Thursday, June 17, 2010

Loads of Links

Tom McIntyre, the poet laureate of blood sport and one of our finest hunting writers ever, has a new blog [REMOVED LINK: POSSIBLE VIRUS THREAT THROUGH URL]. It's about time! Make sure you read the whole page to get a full taste of his wit and occasional surrealism in addition to his more practical side. He also has an interesting piece up at Field and Stream on the 25 best hunting handguns. One always has quibbles with such things-- are there really 25 great HUNTING handguns? Where is my beloved S&W Mountain Gun, the last handgun I would ever get rid of, to my mind the happy medium between the heavy long- barreled "Dirty Harry".44 mags and that featherweight alloy Taurus he recommends that will kick you into next week? But the whole thing is informed, entertaining,and argumentative--like Tom! I was also amused to see a gun I recognized, his venerable "State Trooper".357-- he brought it on his first visit to Magdalena, over 25 years ago.

And here is a good profile of another friend of Q, former "Alpha Environmentalist" and present editor of Overland Journal, Jonathan Hanson.(I recently described him as "the last Edwardian", which he rather liked).

Carel Brest van Kempen recently returned from a trip on the Virgin River in southwestern Utah, where he took this photo gallery. I love both Carel's art and his affection for "charismatic MINI- fauna". (I must get up a photo of the painting-- a favorite beetle!-- that I commissioned and Lib bought for my birthday last year).

David Zincavage and Karen Myers' Uhlan, nephew to our Ataika, has been up to tazi tricks, bringing home dead woodchuck snacks.Karen has the evidence. She writes: "You can see Alfredo Groundhog parts 2 and 3, as well as the victorious claimant (it was actually Dave who dispatched him several days ago, assuming it's the same groundhog) here."

Speaking of Asian sighthounds, Walter Hingley sends an art auction link to a portrait, "Niam", of a red tazi by Nikolai Fechin, the Taos- Russian impressionist. Despite the quality and the Russian, local and dog associations, at 10- 15,000$ I think I'll have to pass...

Are we doing any good "rescuing" the Gulf birds, or is it a waste; should we put them down? A tragic but maybe realistic view, HT Dr Hypercube.

Will South Africa follow Zimbabwe into chaos? Some ominous rumblings...

"Nanny" bans on hot dogs?? And yet, the American Academy of Pediatrics, the group that advocates the ban, also advocates female genital mutilation!

As John Derbyshire often says, we are DOOMED. He provides still more evidence in this pessimistic essay on education.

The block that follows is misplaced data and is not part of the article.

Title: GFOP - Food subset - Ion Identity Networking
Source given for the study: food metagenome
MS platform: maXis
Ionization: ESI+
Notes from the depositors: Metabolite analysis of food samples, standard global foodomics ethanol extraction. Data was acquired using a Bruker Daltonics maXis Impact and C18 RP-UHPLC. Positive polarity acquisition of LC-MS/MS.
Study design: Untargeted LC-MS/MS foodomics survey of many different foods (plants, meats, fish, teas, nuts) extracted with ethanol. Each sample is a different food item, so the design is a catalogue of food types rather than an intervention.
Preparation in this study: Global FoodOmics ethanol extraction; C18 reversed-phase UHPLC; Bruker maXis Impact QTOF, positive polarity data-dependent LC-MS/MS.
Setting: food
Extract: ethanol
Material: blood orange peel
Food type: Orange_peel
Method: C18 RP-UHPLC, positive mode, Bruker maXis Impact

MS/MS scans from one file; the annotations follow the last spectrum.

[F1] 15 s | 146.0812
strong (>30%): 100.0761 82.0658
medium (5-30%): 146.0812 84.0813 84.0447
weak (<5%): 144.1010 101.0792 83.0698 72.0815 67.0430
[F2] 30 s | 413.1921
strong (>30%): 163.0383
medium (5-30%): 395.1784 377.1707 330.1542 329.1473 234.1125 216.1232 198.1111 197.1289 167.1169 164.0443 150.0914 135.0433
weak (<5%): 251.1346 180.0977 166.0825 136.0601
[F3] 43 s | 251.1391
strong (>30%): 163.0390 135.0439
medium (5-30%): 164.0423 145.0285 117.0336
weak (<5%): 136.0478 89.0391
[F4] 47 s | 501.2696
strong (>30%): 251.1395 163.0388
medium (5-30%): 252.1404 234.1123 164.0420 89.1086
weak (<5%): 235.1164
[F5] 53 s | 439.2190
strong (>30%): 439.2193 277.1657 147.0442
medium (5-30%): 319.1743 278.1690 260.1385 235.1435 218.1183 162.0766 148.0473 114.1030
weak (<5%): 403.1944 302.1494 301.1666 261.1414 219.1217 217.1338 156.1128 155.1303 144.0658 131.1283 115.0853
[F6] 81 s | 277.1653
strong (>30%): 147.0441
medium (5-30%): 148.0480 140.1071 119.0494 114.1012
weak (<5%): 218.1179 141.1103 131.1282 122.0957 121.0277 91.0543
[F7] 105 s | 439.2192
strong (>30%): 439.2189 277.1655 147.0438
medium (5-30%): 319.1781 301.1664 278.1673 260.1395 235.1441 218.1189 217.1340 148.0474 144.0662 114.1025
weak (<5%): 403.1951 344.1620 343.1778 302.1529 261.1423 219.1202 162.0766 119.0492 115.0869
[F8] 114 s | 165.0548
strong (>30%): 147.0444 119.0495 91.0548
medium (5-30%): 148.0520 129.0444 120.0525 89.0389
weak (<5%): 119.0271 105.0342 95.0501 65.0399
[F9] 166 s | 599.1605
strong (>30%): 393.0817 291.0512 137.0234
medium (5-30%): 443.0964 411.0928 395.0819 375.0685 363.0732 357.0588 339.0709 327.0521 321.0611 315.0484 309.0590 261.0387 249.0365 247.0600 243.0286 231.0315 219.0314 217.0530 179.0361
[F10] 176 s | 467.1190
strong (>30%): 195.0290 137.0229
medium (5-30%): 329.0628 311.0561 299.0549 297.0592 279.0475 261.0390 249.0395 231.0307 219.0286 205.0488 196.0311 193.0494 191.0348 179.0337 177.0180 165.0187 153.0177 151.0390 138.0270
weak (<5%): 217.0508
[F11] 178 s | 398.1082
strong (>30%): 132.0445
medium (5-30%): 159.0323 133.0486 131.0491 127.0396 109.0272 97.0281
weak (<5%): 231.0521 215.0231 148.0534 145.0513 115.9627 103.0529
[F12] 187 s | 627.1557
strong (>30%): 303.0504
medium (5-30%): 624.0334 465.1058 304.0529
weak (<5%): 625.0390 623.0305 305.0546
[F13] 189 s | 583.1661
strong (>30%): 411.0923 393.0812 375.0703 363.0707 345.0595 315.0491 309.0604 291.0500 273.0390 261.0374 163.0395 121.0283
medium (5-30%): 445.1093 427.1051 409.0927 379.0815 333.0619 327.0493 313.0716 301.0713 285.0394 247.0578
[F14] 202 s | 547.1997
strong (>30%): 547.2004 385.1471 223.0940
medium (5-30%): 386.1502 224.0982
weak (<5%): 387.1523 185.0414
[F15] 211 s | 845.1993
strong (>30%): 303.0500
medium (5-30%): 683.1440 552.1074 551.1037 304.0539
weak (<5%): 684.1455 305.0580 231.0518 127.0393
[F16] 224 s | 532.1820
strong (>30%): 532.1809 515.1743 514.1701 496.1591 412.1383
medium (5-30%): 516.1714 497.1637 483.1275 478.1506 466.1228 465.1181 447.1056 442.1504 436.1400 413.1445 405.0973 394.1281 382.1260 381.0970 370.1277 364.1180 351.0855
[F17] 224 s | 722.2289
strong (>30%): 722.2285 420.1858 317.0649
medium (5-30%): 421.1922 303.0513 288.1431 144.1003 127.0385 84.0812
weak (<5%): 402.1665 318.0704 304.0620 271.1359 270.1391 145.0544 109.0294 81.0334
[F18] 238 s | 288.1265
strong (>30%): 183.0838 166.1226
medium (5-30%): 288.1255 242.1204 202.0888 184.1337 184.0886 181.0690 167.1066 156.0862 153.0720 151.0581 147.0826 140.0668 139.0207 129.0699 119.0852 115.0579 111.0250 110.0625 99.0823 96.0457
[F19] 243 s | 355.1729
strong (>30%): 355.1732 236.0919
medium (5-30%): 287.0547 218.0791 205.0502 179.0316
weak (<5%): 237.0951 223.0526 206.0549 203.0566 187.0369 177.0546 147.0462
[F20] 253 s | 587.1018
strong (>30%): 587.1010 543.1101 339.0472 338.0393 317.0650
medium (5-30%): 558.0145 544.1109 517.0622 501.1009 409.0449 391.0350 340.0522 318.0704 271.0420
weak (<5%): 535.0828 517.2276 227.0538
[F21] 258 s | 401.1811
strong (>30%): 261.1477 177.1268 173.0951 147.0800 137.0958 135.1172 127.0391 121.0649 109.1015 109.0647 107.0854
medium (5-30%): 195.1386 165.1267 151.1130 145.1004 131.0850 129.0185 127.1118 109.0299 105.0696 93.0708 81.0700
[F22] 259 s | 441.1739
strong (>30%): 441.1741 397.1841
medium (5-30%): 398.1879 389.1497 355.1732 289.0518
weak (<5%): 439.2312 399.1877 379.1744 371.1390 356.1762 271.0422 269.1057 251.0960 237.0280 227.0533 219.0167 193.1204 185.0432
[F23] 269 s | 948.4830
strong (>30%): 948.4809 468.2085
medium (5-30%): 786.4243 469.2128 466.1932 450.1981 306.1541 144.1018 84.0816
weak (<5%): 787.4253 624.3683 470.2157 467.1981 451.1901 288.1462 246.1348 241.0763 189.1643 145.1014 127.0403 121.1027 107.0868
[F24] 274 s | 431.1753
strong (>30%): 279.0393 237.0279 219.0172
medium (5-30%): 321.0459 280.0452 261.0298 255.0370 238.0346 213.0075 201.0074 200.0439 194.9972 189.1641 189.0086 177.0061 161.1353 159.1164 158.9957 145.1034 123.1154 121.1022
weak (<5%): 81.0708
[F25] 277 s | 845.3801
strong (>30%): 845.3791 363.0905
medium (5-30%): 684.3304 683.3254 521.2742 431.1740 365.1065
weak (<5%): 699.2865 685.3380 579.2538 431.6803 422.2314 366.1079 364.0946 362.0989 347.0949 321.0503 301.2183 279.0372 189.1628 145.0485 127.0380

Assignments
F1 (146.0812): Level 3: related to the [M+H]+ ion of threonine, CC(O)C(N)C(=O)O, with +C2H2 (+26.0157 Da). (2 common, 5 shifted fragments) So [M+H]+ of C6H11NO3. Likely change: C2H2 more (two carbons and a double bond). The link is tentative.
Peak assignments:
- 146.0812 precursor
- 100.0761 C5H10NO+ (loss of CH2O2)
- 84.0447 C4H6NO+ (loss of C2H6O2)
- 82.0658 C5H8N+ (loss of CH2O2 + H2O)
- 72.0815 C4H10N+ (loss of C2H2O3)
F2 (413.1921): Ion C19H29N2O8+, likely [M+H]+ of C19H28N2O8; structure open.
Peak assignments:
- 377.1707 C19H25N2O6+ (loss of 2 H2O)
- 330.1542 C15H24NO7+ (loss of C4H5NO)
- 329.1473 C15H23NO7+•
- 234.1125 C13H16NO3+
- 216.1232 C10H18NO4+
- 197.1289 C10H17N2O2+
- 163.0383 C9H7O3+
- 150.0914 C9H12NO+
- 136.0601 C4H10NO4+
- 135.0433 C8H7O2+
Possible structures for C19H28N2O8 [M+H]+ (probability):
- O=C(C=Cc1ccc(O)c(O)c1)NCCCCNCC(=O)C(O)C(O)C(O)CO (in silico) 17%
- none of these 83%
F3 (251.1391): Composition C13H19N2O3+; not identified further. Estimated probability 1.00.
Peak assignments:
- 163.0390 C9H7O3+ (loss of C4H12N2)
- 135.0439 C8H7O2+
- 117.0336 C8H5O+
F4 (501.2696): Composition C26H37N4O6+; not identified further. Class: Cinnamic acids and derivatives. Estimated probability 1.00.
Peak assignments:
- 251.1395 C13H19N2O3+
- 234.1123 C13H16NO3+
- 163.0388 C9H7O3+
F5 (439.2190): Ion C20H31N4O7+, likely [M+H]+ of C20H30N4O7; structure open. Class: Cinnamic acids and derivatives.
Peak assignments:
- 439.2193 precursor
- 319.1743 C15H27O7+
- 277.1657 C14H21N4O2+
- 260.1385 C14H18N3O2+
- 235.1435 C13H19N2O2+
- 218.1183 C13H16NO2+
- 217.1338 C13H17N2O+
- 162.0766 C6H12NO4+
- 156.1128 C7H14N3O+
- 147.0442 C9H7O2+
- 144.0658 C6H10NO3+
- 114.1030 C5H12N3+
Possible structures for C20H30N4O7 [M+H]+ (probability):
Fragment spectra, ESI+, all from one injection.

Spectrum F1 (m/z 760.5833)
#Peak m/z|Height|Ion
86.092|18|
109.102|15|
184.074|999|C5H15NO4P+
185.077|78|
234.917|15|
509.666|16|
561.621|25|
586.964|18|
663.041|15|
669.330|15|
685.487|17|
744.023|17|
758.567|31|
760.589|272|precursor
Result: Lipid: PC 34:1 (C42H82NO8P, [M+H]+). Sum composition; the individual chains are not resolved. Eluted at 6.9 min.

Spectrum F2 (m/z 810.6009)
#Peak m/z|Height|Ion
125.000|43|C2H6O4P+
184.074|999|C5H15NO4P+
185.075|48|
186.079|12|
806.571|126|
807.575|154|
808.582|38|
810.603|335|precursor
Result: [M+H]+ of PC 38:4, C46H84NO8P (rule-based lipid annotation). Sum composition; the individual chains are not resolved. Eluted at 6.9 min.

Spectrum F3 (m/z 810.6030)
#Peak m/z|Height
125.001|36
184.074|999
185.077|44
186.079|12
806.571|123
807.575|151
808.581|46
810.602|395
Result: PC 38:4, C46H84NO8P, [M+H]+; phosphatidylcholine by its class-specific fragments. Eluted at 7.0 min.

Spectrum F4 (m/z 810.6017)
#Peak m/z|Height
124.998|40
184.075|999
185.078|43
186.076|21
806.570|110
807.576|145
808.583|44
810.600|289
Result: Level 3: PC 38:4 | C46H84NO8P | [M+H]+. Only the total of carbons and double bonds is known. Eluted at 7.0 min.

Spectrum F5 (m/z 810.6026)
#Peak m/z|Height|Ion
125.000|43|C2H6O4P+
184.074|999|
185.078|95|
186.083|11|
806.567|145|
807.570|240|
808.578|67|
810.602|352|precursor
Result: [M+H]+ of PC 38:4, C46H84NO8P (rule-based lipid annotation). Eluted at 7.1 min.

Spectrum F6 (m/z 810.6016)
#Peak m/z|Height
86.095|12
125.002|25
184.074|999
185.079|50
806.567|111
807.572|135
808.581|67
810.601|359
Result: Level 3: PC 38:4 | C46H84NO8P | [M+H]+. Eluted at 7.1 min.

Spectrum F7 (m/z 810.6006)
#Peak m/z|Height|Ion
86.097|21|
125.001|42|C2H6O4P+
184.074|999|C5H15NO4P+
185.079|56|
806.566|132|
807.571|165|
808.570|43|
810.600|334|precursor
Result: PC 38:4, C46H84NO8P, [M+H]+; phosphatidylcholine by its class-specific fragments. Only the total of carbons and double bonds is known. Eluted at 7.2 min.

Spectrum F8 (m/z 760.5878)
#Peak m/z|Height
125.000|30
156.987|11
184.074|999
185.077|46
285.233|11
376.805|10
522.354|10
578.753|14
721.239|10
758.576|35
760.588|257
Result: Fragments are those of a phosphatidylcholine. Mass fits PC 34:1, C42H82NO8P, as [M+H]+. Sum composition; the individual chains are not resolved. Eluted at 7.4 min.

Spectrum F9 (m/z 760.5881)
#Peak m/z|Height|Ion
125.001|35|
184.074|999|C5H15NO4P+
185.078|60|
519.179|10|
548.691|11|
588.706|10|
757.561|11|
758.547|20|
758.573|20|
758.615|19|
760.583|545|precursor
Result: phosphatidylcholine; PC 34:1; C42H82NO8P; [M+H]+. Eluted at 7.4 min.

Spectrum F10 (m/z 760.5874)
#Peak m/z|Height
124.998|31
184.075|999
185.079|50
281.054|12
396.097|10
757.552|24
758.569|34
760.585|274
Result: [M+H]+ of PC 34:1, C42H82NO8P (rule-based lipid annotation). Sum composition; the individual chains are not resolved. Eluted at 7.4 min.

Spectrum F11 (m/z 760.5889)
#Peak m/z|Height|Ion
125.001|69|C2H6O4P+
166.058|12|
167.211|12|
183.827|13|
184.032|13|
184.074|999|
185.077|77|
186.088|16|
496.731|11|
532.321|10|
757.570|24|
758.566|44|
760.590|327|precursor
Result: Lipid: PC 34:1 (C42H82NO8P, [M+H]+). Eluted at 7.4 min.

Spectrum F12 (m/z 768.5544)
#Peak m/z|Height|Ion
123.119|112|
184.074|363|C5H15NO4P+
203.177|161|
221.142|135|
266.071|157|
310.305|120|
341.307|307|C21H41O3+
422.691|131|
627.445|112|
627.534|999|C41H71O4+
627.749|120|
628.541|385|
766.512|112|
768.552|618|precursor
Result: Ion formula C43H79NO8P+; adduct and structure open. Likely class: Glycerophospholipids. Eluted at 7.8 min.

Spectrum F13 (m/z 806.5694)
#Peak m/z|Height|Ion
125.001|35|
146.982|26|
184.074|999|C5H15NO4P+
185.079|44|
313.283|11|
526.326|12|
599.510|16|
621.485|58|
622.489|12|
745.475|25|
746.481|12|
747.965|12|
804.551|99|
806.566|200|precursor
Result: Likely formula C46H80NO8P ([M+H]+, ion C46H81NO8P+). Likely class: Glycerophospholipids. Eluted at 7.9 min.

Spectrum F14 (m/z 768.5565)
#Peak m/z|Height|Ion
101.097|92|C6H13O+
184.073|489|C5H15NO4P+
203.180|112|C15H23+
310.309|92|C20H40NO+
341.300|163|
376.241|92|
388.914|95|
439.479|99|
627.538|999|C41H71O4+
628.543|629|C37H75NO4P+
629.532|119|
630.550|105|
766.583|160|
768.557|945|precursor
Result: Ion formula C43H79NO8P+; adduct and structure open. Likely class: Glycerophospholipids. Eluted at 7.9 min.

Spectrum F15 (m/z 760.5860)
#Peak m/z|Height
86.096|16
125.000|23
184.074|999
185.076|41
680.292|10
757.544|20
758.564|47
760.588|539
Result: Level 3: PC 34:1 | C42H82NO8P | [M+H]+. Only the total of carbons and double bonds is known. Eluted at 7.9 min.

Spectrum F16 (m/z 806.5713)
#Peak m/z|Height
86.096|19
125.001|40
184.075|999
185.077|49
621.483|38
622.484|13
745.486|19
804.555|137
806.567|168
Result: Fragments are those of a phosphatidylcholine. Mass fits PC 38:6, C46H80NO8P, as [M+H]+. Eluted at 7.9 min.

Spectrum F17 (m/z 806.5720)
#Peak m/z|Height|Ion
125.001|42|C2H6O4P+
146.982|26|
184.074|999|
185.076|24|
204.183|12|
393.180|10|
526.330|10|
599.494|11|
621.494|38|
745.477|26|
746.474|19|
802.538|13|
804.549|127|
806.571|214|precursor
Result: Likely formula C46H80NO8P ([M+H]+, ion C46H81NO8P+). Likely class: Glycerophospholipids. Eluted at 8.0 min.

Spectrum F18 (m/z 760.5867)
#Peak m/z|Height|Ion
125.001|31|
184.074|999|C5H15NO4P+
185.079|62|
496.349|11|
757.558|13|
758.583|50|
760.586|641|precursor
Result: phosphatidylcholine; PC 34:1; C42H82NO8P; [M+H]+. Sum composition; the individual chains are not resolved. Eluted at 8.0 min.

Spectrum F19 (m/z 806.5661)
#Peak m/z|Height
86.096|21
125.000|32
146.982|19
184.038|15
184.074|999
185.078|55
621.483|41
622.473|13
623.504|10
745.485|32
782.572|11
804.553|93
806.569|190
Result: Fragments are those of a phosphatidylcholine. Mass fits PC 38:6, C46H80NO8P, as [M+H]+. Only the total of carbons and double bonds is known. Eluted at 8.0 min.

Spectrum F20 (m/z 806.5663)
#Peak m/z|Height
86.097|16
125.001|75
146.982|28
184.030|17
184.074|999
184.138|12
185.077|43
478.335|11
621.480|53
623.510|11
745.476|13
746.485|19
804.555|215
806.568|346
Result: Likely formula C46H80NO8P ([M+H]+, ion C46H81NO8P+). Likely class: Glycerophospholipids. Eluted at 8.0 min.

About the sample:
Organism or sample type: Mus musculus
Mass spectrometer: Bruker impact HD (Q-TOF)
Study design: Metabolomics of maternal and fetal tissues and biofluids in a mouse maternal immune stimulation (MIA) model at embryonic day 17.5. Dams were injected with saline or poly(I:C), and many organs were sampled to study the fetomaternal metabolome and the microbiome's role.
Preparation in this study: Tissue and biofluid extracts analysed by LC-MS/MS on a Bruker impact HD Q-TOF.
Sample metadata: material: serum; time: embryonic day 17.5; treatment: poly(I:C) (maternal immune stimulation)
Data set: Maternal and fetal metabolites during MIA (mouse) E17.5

From Hecate, "eclectic witch", horse and sighthound person, gun nut: a harrowing tale of disarmament in England.

"An American who'd been a police officer in Texas before moving to the UK was appalled at what he was told by his instructors while training to be a British police officer: 'If you ever see somebody carrying a gun, turn and run away as quickly as possible.'

Read the whole thing for the ultimate result (and excuses).

"Terence this is stupid stuff.."; let's end on a cheerier note. As we can attest-- you can buy them in Socorro-- New Mexico makes some of the best sparkling wines in the country. Now, even the NYT has discovered them--in Truth Or Consequences (yes, a real NM town name-- "T er C")-- at that!

Update re killer Hot Dogs: Arthur Wilderson called in this link with more info. One of the comments, with a link to an octopus- shaped hot dog shredder, is priceless: "Shades of unholy Cthulhu! I may never eat a skinless, tube-shaped, emulsified meat product again...eegah!"

This post also links to a good piece by Lenore Skenazy. I have been meaning to write about her invaluable blog Free Range Kids for a while, and will-- a "must read" for all sane parents- amusing, wise, and horrifying (when it describes current idiocies) all at once. (Maybe we can get Peculiar to write about growing up AS one when he gets off the rivers?)


Josh said...

An interesting agglomeration here.

Regarding Mr. Derbyshire's review, he did succeed in one thing: I'd like to read the book. As a former teacher, myself, I'm still interested in the profession and climate. However, his insights are downright silly.

When I was learning pedagogy, a professor handed us a list of letters, written by professors, to college deans and chairs at various universities. Each letter was an example of a professor's profession of despair at "today's" youth - they would not, could not learn; they were horribly disrespectful of the subject matter and the classroom; they had been too coddled by previous instructors for whatever reason; they were not academic material in the least.